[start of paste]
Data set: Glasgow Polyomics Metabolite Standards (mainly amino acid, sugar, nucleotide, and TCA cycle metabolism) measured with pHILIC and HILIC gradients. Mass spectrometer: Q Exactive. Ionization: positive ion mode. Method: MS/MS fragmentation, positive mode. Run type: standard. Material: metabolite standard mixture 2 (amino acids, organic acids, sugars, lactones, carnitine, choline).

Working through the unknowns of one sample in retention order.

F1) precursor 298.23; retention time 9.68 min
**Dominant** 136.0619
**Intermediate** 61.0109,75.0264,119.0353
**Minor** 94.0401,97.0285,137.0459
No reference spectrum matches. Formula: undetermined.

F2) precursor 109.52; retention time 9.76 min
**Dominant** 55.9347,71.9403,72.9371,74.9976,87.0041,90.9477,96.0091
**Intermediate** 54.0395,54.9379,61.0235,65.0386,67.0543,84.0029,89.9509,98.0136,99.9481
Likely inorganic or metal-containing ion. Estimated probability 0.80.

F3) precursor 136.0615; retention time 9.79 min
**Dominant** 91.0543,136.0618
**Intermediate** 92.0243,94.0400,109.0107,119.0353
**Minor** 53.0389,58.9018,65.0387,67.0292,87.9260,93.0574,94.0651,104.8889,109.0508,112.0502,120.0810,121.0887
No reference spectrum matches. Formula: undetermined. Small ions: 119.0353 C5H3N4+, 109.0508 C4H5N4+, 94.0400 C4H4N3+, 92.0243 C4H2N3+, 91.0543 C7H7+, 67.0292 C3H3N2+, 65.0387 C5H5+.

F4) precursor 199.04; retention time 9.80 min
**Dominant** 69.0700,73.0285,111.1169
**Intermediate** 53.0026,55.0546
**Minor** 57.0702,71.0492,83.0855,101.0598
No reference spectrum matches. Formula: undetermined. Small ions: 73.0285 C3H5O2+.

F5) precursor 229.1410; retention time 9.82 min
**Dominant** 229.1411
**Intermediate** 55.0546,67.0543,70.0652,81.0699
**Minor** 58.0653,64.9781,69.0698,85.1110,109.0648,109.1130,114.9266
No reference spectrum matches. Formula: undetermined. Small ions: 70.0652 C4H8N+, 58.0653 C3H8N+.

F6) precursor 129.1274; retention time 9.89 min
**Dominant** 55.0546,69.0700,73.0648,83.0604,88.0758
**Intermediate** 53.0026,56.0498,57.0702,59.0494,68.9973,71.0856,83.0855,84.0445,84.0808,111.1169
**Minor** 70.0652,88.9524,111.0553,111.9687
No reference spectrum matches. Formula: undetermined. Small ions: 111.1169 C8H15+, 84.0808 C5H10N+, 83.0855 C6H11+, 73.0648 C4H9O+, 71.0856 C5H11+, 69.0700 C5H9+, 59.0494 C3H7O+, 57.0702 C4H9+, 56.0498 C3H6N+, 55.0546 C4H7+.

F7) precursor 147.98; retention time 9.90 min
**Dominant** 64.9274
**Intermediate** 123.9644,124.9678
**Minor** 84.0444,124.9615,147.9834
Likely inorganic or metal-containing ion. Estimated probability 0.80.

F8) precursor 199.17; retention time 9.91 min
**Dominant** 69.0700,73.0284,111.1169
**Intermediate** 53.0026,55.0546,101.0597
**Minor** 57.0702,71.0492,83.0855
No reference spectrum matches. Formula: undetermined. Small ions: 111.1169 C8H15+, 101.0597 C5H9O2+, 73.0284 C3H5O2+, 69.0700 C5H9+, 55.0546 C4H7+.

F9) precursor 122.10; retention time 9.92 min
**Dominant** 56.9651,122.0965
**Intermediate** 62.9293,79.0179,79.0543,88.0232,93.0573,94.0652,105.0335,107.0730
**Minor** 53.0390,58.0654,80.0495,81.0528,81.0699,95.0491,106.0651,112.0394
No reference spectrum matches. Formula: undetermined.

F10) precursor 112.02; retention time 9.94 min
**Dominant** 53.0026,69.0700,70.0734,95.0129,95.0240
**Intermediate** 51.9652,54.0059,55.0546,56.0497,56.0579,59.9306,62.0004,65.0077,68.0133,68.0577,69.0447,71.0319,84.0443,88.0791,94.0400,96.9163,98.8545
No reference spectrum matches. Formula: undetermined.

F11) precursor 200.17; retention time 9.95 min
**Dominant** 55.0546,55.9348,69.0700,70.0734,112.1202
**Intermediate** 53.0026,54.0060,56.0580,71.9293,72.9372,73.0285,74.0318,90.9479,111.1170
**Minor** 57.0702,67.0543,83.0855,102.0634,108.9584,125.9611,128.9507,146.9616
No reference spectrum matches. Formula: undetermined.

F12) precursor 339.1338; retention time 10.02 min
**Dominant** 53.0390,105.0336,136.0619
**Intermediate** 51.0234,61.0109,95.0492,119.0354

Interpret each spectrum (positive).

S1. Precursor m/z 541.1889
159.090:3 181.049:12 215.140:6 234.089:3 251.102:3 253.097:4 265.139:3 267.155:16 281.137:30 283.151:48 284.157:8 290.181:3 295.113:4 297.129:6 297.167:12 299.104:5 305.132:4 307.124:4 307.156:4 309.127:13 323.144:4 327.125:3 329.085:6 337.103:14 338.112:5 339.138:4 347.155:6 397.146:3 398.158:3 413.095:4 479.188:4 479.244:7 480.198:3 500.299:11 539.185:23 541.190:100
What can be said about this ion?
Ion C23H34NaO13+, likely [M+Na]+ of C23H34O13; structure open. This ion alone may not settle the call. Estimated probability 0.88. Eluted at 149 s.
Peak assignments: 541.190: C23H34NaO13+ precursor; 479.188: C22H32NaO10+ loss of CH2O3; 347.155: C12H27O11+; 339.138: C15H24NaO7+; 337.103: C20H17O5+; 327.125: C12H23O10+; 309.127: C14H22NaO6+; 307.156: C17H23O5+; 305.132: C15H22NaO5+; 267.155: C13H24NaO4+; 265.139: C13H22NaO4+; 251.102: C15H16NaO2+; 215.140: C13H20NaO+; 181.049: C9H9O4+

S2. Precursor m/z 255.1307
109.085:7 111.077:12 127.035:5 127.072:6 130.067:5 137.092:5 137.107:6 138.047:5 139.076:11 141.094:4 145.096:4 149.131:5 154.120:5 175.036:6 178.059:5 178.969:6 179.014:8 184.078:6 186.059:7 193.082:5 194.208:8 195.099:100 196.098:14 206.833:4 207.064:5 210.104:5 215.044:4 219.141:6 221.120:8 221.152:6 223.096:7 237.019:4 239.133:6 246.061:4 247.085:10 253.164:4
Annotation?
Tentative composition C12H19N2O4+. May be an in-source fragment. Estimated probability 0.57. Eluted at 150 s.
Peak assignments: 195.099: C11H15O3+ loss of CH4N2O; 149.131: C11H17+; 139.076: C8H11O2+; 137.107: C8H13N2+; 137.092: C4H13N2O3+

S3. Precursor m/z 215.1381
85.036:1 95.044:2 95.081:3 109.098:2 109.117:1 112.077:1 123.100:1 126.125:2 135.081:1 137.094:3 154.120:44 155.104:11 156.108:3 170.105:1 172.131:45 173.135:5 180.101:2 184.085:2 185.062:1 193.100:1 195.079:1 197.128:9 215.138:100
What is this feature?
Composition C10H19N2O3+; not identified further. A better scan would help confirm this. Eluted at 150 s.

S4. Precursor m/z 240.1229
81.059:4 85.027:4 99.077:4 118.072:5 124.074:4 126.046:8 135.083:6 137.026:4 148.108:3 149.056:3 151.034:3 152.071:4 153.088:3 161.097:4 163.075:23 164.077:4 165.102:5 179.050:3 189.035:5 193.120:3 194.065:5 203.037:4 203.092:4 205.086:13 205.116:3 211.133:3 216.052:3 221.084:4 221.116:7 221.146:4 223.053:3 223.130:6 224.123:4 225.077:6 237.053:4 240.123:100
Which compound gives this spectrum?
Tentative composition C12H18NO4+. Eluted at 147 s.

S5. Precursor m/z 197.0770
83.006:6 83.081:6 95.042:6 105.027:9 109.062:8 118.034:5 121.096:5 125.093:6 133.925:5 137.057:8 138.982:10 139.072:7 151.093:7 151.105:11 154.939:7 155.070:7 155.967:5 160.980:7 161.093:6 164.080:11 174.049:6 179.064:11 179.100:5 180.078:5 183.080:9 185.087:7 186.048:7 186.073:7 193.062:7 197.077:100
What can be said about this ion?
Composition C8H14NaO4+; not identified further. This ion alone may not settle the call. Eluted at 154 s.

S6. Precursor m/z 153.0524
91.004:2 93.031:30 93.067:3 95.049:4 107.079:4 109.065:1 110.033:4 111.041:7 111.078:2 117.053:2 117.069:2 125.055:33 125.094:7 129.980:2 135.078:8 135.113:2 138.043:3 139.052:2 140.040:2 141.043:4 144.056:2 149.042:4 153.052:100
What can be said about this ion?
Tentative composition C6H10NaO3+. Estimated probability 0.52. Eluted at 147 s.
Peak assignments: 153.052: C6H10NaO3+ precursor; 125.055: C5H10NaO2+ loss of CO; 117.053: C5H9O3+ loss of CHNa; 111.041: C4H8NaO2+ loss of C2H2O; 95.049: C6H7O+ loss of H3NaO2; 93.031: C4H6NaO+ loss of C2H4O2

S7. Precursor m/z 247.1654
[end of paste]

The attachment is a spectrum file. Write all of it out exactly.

Data set: Glasgow Polyomics Metabolite Standards (mainly amino acid, sugar, nucleotide, and TCA cycle metabolism) measured with pHILIC and HILIC gradients. Mass spectrometer: Q Exactive. Ionization: positive ion mode. Method: MS/MS fragmentation, positive mode. Run type: standard. Material: metabolite standard mixture 2 (amino acids, organic acids, sugars, lactones, carnitine, choline).

Working through the unknowns of one sample in retention order.

F1) precursor 298.23; retention time 9.68 min
**Dominant** 136.0619
**Intermediate** 61.0109,75.0264,119.0353
**Minor** 94.0401,97.0285,137.0459
No reference spectrum matches. Formula: undetermined.

F2) precursor 109.52; retention time 9.76 min
**Dominant** 55.9347,71.9403,72.9371,74.9976,87.0041,90.9477,96.0091
**Intermediate** 54.0395,54.9379,61.0235,65.0386,67.0543,84.0029,89.9509,98.0136,99.9481
Likely inorganic or metal-containing ion. Estimated probability 0.80.

F3) precursor 136.0615; retention time 9.79 min
**Dominant** 91.0543,136.0618
**Intermediate** 92.0243,94.0400,109.0107,119.0353
**Minor** 53.0389,58.9018,65.0387,67.0292,87.9260,93.0574,94.0651,104.8889,109.0508,112.0502,120.0810,121.0887
No reference spectrum matches. Formula: undetermined. Small ions: 119.0353 C5H3N4+, 109.0508 C4H5N4+, 94.0400 C4H4N3+, 92.0243 C4H2N3+, 91.0543 C7H7+, 67.0292 C3H3N2+, 65.0387 C5H5+.

F4) precursor 199.04; retention time 9.80 min
**Dominant** 69.0700,73.0285,111.1169
**Intermediate** 53.0026,55.0546
**Minor** 57.0702,71.0492,83.0855,101.0598
No reference spectrum matches. Formula: undetermined. Small ions: 73.0285 C3H5O2+.

F5) precursor 229.1410; retention time 9.82 min
**Dominant** 229.1411
**Intermediate** 55.0546,67.0543,70.0652,81.0699
**Minor** 58.0653,64.9781,69.0698,85.1110,109.0648,109.1130,114.9266
No reference spectrum matches. Formula: undetermined. Small ions: 70.0652 C4H8N+, 58.0653 C3H8N+.

F6) precursor 129.1274; retention time 9.89 min
**Dominant** 55.0546,69.0700,73.0648,83.0604,88.0758
**Intermediate** 53.0026,56.0498,57.0702,59.0494,68.9973,71.0856,83.0855,84.0445,84.0808,111.1169
**Minor** 70.0652,88.9524,111.0553,111.9687
No reference spectrum matches. Formula: undetermined. Small ions: 111.1169 C8H15+, 84.0808 C5H10N+, 83.0855 C6H11+, 73.0648 C4H9O+, 71.0856 C5H11+, 69.0700 C5H9+, 59.0494 C3H7O+, 57.0702 C4H9+, 56.0498 C3H6N+, 55.0546 C4H7+.

F7) precursor 147.98; retention time 9.90 min
**Dominant** 64.9274
**Intermediate** 123.9644,124.9678
**Minor** 84.0444,124.9615,147.9834
Likely inorganic or metal-containing ion. Estimated probability 0.80.

F8) precursor 199.17; retention time 9.91 min
**Dominant** 69.0700,73.0284,111.1169
**Intermediate** 53.0026,55.0546,101.0597
**Minor** 57.0702,71.0492,83.0855
No reference spectrum matches. Formula: undetermined. Small ions: 111.1169 C8H15+, 101.0597 C5H9O2+, 73.0284 C3H5O2+, 69.0700 C5H9+, 55.0546 C4H7+.

F9) precursor 122.10; retention time 9.92 min
**Dominant** 56.9651,122.0965
**Intermediate** 62.9293,79.0179,79.0543,88.0232,93.0573,94.0652,105.0335,107.0730
**Minor** 53.0390,58.0654,80.0495,81.0528,81.0699,95.0491,106.0651,112.0394
No reference spectrum matches. Formula: undetermined.

F10) precursor 112.02; retention time 9.94 min
**Dominant** 53.0026,69.0700,70.0734,95.0129,95.0240
**Intermediate** 51.9652,54.0059,55.0546,56.0497,56.0579,59.9306,62.0004,65.0077,68.0133,68.0577,69.0447,71.0319,84.0443,88.0791,94.0400,96.9163,98.8545
No reference spectrum matches. Formula: undetermined.

F11) precursor 200.17; retention time 9.95 min
**Dominant** 55.0546,55.9348,69.0700,70.0734,112.1202
**Intermediate** 53.0026,54.0060,56.0580,71.9293,72.9372,73.0285,74.0318,90.9479,111.1170
**Minor** 57.0702,67.0543,83.0855,102.0634,108.9584,125.9611,128.9507,146.9616
No reference spectrum matches. Formula: undetermined.

F12) precursor 339.1338; retention time 10.02 min
**Dominant** 53.0390,105.0336,136.0619
**Intermediate** 51.0234,61.0109,95.0492,119.0354

Interpret each spectrum (positive).

S1. Precursor m/z 541.1889
159.090:3 181.049:12 215.140:6 234.089:3 251.102:3 253.097:4 265.139:3 267.155:16 281.137:30 283.151:48 284.157:8 290.181:3 295.113:4 297.129:6 297.167:12 299.104:5 305.132:4 307.124:4 307.156:4 309.127:13 323.144:4 327.125:3 329.085:6 337.103:14 338.112:5 339.138:4 347.155:6 397.146:3 398.158:3 413.095:4 479.188:4 479.244:7 480.198:3 500.299:11 539.185:23 541.190:100
What can be said about this ion?
Ion C23H34NaO13+, likely [M+Na]+ of C23H34O13; structure open. This ion alone may not settle the call. Estimated probability 0.88. Eluted at 149 s.
Peak assignments: 541.190: C23H34NaO13+ precursor; 479.188: C22H32NaO10+ loss of CH2O3; 347.155: C12H27O11+; 339.138: C15H24NaO7+; 337.103: C20H17O5+; 327.125: C12H23O10+; 309.127: C14H22NaO6+; 307.156: C17H23O5+; 305.132: C15H22NaO5+; 267.155: C13H24NaO4+; 265.139: C13H22NaO4+; 251.102: C15H16NaO2+; 215.140: C13H20NaO+; 181.049: C9H9O4+

S2. Precursor m/z 255.1307
109.085:7 111.077:12 127.035:5 127.072:6 130.067:5 137.092:5 137.107:6 138.047:5 139.076:11 141.094:4 145.096:4 149.131:5 154.120:5 175.036:6 178.059:5 178.969:6 179.014:8 184.078:6 186.059:7 193.082:5 194.208:8 195.099:100 196.098:14 206.833:4 207.064:5 210.104:5 215.044:4 219.141:6 221.120:8 221.152:6 223.096:7 237.019:4 239.133:6 246.061:4 247.085:10 253.164:4
Annotation?
Tentative composition C12H19N2O4+. May be an in-source fragment. Estimated probability 0.57. Eluted at 150 s.
Peak assignments: 195.099: C11H15O3+ loss of CH4N2O; 149.131: C11H17+; 139.076: C8H11O2+; 137.107: C8H13N2+; 137.092: C4H13N2O3+

S3. Precursor m/z 215.1381
85.036:1 95.044:2 95.081:3 109.098:2 109.117:1 112.077:1 123.100:1 126.125:2 135.081:1 137.094:3 154.120:44 155.104:11 156.108:3 170.105:1 172.131:45 173.135:5 180.101:2 184.085:2 185.062:1 193.100:1 195.079:1 197.128:9 215.138:100
What is this feature?
Composition C10H19N2O3+; not identified further. A better scan would help confirm this. Eluted at 150 s.

S4. Precursor m/z 240.1229
81.059:4 85.027:4 99.077:4 118.072:5 124.074:4 126.046:8 135.083:6 137.026:4 148.108:3 149.056:3 151.034:3 152.071:4 153.088:3 161.097:4 163.075:23 164.077:4 165.102:5 179.050:3 189.035:5 193.120:3 194.065:5 203.037:4 203.092:4 205.086:13 205.116:3 211.133:3 216.052:3 221.084:4 221.116:7 221.146:4 223.053:3 223.130:6 224.123:4 225.077:6 237.053:4 240.123:100
Which compound gives this spectrum?
Tentative composition C12H18NO4+. Eluted at 147 s.

S5. Precursor m/z 197.0770
83.006:6 83.081:6 95.042:6 105.027:9 109.062:8 118.034:5 121.096:5 125.093:6 133.925:5 137.057:8 138.982:10 139.072:7 151.093:7 151.105:11 154.939:7 155.070:7 155.967:5 160.980:7 161.093:6 164.080:11 174.049:6 179.064:11 179.100:5 180.078:5 183.080:9 185.087:7 186.048:7 186.073:7 193.062:7 197.077:100
What can be said about this ion?
Composition C8H14NaO4+; not identified further. This ion alone may not settle the call. Eluted at 154 s.

S6. Precursor m/z 153.0524
91.004:2 93.031:30 93.067:3 95.049:4 107.079:4 109.065:1 110.033:4 111.041:7 111.078:2 117.053:2 117.069:2 125.055:33 125.094:7 129.980:2 135.078:8 135.113:2 138.043:3 139.052:2 140.040:2 141.043:4 144.056:2 149.042:4 153.052:100
What can be said about this ion?
Tentative composition C6H10NaO3+. Estimated probability 0.52. Eluted at 147 s.
Peak assignments: 153.052: C6H10NaO3+ precursor; 125.055: C5H10NaO2+ loss of CO; 117.053: C5H9O3+ loss of CHNa; 111.041: C4H8NaO2+ loss of C2H2O; 95.049: C6H7O+ loss of H3NaO2; 93.031: C4H6NaO+ loss of C2H4O2

S7. Precursor m/z 247.1654